4.Happy Xmas (War Is Over) – The Moody Blues

As of this writing, the most recent studio album by the Moody Blues is the 2003 Christmas album December.  It would be great to see the remaining members including Mike Pindar break out the mellotron and attempt one last classic sounding prog album, but that seems unlikely so this may be the last thing we ever get from the Moodies (and at least it is pretty darn good).  John and Yoko recorded the original in 1971 with help from the Harlem Community Choir.  John used the melody from the old folk ballad “Skewball” (or “Stewball” as done by Peter, Paul & Mary) and two basic lyrical themes.  One was wishing everyone no matter the color or creed to come together for a peaceful Christmas and New Year. The other theme changed the song to an anti-war (especially the Vietnam conflict) chant.  The Moody Blues chose to ignore that second theme and dropped that lyric to make it a universal Christmas song.  There are so many great versions of this much covered song that it is hard to list all the good ones, but I like the one by the Alarm too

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5.Mind Games – Ed Kowalczyk

“Mind Games” was the lead single from the 1973 Lennon album of the same title.  John had the melody as early as the Let It Be sessions in 1969 to back the lyrics the two different sets of lyrics: “Make Love, Not War” and “I Promise”.  He ultimately was inspired by the book Mind Games: The Guide to Inner Space by Robert Masters and Jean Houston and came up with the recorded set of lyrics (the other words are heard in demo form on the box set John Lennon Anthology).  This is a case of a song that I think was better than the final recording and you can hear the Beatles adding their instrumental touches to it and making it more memorable (the released record seems monotonous and plodding to me).  Kowalczyk is the lead singer of the excellent band Live and recorded this song as a solo record in 2012 for The Garden.  I prefer this cover to the original as it is heavier with crunchy guitars.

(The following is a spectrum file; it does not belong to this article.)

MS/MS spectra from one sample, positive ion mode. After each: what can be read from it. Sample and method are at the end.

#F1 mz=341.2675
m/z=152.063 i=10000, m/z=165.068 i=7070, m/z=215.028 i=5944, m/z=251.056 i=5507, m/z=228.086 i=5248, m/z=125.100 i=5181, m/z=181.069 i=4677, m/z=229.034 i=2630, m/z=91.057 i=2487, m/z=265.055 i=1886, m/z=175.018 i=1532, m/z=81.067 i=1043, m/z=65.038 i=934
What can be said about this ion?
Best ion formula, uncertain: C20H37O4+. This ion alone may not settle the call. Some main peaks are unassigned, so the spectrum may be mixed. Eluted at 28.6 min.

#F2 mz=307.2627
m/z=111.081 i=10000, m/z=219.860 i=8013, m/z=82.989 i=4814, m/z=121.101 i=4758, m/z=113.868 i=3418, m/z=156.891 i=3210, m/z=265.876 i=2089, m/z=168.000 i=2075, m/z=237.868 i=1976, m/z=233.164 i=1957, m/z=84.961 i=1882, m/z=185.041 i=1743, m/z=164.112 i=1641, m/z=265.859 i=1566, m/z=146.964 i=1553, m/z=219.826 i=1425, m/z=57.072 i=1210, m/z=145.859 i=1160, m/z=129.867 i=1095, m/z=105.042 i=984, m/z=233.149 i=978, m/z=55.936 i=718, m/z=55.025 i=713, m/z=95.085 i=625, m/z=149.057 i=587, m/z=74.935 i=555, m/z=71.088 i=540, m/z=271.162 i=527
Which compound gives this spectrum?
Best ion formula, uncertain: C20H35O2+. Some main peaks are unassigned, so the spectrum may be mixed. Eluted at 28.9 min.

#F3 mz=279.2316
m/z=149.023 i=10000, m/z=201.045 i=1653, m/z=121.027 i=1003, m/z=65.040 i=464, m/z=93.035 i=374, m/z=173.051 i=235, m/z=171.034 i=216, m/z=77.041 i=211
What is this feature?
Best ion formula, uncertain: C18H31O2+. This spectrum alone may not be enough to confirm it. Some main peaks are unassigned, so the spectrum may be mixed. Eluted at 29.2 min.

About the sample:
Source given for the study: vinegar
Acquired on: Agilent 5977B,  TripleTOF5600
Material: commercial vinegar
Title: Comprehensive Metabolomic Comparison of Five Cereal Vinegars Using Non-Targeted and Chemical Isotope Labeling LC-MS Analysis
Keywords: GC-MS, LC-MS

6.Instant Karma – Paul Weller

This is my favorite solo record by John Lennon in that it rocks, has great lyrics and sounds full of life thanks to a wall-of-noise Phil Spector production.  It is said that the lyrics were inspired by a discussion he had with Yoko and her former husband Tony Cox early in 1970 (while in Denmark) about the concept of one’s actions causing immediate repercussions.  In that spirit, it is reported that John wrote, recorded and released the single all within ten days.  The single is dominated by slapping drums plus a plethora of pianos and peaked at #3 in the U.S.  The actual version I like by former Jam member Paul Weller appeared first on a covers CD for Uncut magazine and later on a three CD set of rarities titled Fly on the Wall: B Sides & Rarities (2003).  That version isn’t on youtube, but you can at least get a feel for it from this live TV performance.  Duran Duran and Union Of Sound have done decent versions as well.

7.Imagine – Petula Clark